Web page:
I am super excited to be teaching a graduate seminar on Electronic Literature this Spring semester. My course: "Electronic Literature: Hispanic Influences and Digital Theories" will examine relevant theoretical paradigms, digital narratives and other manifestations of electronic literature in Spanish and English, both as a particular type of born-digital expression meant to live in a computer, as well as a larger field of inquiry that takes advantages of the capabilities offered by these electronic machines.
Throughout this course students will get familiarized with different genres of electronic literature (hypertextual and interactive fictions, kinetic poetry, locative narratives, generative text, codeworks, etc) while they learn how to analyze and explore electronic literature’s particular aesthetics, rhetoric and practical functioning.
Apart from analyzing the formal characteristics of born-digital pieces, this course is built around the idea that electronic literature should be seen as an expected outcome of literary experimentalism, grounded on some of the most revolutionary works of 20th Century Spain and Latin America. In order to establish this, students will read experimental literature by Borges and Cortázar, Spanish and Catalan visual poets, and the Brazilian Concrete poets, among others, hoping to establish a line of influences between Hispanic experimentalism and the digital realm—shameless plug alert: this is also in line with the E-Lit exhibit that the brilliant Élika Ortega and I are curating: Hispanic Legacies, March-August 2016, at UC Berkeley (read more: here and here).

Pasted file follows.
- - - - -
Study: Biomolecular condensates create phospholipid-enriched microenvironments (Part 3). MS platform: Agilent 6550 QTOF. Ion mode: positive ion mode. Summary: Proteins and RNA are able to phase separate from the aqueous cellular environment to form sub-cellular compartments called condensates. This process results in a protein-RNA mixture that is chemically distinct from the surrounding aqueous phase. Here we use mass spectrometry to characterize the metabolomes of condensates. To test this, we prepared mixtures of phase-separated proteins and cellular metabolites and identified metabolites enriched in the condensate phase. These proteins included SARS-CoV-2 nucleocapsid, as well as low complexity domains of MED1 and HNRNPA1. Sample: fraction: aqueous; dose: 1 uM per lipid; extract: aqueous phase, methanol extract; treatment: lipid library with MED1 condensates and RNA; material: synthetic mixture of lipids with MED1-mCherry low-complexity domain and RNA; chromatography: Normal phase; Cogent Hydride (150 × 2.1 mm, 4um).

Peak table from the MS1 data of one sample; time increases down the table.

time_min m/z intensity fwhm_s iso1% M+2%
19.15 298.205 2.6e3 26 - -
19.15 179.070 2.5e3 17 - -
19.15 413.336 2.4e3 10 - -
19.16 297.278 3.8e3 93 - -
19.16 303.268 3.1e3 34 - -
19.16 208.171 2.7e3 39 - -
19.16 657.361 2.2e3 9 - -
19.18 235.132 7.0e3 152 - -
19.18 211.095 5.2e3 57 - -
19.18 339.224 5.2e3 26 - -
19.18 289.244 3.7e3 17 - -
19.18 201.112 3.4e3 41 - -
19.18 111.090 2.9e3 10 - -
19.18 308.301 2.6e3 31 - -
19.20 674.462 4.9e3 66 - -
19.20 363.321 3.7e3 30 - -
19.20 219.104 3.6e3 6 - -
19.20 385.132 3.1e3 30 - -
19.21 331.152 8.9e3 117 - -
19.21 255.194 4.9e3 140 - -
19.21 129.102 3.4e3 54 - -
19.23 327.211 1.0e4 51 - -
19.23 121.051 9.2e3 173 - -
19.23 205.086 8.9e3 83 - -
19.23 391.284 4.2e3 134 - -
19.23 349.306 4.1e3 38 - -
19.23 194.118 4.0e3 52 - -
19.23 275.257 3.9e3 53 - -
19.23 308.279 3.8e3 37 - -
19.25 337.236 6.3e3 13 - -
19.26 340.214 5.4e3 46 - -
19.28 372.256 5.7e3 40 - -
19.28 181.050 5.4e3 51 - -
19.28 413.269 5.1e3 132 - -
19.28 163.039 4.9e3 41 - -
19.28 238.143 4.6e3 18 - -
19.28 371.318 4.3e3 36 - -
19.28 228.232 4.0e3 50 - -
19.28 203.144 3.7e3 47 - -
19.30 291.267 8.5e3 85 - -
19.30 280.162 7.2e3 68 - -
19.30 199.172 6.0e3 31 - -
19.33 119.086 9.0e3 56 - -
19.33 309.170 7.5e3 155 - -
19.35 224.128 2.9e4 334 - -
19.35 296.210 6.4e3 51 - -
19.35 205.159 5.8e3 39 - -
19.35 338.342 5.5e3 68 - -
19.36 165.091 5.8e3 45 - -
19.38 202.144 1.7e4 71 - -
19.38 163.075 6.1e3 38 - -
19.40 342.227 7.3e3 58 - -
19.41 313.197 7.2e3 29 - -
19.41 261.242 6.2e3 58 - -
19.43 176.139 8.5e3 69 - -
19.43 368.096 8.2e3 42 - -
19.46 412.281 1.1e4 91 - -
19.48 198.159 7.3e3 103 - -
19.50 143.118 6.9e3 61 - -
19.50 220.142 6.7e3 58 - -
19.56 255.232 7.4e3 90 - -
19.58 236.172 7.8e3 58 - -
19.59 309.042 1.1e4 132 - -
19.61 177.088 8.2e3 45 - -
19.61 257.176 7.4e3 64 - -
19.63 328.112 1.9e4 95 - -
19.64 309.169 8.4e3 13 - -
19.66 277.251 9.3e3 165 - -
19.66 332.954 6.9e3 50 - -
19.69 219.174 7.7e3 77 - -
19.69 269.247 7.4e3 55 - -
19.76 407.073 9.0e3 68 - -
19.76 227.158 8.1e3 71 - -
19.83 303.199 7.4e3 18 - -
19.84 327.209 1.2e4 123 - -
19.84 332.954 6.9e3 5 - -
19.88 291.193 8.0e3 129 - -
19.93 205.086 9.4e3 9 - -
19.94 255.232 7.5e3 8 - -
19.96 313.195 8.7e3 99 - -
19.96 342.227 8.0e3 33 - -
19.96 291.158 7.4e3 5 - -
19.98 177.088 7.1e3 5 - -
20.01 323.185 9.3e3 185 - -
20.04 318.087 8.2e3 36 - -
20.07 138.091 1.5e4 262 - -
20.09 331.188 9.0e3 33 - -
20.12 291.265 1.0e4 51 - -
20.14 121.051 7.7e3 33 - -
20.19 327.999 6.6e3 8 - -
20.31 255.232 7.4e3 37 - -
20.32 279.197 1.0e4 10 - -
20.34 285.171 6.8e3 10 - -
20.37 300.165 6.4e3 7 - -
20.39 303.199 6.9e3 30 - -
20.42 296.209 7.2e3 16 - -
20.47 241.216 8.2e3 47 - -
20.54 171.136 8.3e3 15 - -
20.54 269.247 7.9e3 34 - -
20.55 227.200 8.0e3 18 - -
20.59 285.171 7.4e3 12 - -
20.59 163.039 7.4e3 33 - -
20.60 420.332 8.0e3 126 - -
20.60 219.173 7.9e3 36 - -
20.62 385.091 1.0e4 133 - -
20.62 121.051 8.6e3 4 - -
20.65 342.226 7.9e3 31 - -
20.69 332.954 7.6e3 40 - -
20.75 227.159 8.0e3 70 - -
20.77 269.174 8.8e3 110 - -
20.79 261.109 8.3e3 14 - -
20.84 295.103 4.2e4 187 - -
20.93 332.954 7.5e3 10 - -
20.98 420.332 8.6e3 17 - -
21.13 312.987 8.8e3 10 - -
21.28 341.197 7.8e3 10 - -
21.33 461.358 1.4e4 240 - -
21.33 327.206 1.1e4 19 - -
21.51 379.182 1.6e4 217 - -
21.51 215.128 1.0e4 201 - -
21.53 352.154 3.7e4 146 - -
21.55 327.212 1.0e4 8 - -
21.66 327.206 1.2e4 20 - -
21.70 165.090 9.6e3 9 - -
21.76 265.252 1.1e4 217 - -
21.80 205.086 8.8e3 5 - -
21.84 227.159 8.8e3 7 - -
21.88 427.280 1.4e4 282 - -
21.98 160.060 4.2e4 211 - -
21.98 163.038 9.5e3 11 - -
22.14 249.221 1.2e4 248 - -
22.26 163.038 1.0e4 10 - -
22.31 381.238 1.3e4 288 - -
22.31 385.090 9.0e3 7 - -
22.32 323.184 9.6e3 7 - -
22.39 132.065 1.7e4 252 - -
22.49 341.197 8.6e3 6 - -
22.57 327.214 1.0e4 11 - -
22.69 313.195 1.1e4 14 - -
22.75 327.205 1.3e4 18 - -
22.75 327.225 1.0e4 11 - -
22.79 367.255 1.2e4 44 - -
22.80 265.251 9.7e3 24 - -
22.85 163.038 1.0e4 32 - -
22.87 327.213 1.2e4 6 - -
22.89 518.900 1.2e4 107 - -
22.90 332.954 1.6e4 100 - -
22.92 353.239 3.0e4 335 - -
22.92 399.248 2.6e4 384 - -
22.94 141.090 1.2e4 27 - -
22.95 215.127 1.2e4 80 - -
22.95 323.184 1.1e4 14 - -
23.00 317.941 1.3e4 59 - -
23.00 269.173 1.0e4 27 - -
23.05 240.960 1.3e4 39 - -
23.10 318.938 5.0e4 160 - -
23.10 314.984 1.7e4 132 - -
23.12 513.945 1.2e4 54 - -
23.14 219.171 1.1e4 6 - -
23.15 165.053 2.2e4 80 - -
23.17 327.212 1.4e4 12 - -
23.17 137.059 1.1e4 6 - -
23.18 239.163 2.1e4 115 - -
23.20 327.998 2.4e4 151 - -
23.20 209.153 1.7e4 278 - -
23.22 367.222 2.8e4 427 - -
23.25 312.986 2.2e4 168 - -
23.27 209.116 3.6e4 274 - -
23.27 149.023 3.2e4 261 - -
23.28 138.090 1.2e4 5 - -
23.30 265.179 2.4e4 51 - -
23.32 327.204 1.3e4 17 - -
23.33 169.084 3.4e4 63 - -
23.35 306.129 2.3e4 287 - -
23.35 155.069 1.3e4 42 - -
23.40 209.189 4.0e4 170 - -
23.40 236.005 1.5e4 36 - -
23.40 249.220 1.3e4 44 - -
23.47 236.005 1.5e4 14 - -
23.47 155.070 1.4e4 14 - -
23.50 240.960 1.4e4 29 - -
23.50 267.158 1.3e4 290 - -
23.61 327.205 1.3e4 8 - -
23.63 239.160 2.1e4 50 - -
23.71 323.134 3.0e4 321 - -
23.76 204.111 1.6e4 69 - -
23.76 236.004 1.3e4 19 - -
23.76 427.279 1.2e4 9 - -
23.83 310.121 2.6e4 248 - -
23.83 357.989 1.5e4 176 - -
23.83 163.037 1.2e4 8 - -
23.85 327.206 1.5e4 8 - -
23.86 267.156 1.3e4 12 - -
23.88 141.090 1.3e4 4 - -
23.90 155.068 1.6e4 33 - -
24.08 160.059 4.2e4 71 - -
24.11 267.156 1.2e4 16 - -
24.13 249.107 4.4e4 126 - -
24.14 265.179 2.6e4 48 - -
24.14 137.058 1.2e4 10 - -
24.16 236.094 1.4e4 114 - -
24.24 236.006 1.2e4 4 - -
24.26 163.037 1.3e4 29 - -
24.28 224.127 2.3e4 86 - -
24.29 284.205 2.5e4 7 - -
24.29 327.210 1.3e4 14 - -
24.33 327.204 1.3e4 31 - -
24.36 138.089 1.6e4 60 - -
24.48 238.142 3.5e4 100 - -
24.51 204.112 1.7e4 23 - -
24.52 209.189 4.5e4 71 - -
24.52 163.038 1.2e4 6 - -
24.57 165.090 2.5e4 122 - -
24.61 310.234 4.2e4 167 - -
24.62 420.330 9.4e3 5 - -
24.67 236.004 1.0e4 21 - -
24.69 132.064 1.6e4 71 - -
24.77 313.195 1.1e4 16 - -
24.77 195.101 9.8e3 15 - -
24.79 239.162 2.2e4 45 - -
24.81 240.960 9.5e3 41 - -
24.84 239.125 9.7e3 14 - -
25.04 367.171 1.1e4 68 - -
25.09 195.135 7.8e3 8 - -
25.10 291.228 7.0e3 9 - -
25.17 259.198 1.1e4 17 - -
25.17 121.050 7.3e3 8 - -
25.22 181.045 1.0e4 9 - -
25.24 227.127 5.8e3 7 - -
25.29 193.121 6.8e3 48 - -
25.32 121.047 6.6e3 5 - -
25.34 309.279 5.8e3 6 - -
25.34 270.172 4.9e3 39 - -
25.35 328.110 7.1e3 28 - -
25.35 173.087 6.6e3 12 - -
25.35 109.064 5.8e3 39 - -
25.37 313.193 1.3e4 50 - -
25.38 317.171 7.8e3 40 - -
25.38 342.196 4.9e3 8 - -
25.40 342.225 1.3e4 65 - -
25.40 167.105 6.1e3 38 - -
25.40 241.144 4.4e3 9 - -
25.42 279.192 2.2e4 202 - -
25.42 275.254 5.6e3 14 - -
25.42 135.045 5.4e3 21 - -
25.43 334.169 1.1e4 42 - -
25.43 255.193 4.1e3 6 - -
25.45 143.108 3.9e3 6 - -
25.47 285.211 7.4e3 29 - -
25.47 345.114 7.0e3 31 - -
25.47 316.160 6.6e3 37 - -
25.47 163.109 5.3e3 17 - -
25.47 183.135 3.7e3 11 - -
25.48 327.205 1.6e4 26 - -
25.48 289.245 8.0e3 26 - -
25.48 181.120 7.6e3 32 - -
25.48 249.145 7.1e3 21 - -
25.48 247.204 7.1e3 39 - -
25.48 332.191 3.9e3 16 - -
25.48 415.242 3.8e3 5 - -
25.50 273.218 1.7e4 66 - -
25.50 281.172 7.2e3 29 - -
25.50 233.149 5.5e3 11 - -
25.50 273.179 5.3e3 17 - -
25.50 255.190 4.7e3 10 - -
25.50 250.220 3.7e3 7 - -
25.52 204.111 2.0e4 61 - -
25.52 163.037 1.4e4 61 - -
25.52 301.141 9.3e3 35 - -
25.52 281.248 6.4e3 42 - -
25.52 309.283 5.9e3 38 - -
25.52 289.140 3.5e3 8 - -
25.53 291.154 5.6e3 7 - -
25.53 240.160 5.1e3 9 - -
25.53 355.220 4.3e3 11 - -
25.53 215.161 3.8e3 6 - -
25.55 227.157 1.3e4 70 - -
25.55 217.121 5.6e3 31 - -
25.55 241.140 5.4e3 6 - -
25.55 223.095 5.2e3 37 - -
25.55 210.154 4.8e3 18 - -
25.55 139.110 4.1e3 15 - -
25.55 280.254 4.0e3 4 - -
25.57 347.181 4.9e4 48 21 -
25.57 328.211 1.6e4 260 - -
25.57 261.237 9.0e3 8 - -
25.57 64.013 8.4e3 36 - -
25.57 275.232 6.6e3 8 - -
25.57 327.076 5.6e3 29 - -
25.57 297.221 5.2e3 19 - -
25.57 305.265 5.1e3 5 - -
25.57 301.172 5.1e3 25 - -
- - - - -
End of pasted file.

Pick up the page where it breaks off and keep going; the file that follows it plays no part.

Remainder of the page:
Throughout the course we will be reading a selection of E-Lit pieces both in Spanish and English, including Santiago Ortiz's Diorama, Eugenio Tisselli's Synonymovie, Benjamín Moreno's Concretoons, and Belén Gache's famous Wordtoys, among many other digital pieces.
We'll also take a post digital detour, looking at my always favorite Crónica de viaje by Jordi Carrión (Carrión's work seems to be in all of my syllabi lately—one could say I am obsessed... but Crónica really is that good) and the absolute masterpiece Between Page and Screen by Amaranth Borsuk and Brad Bouse.
Students will be posting their work on our class blog, as always, so I'll keep you posted!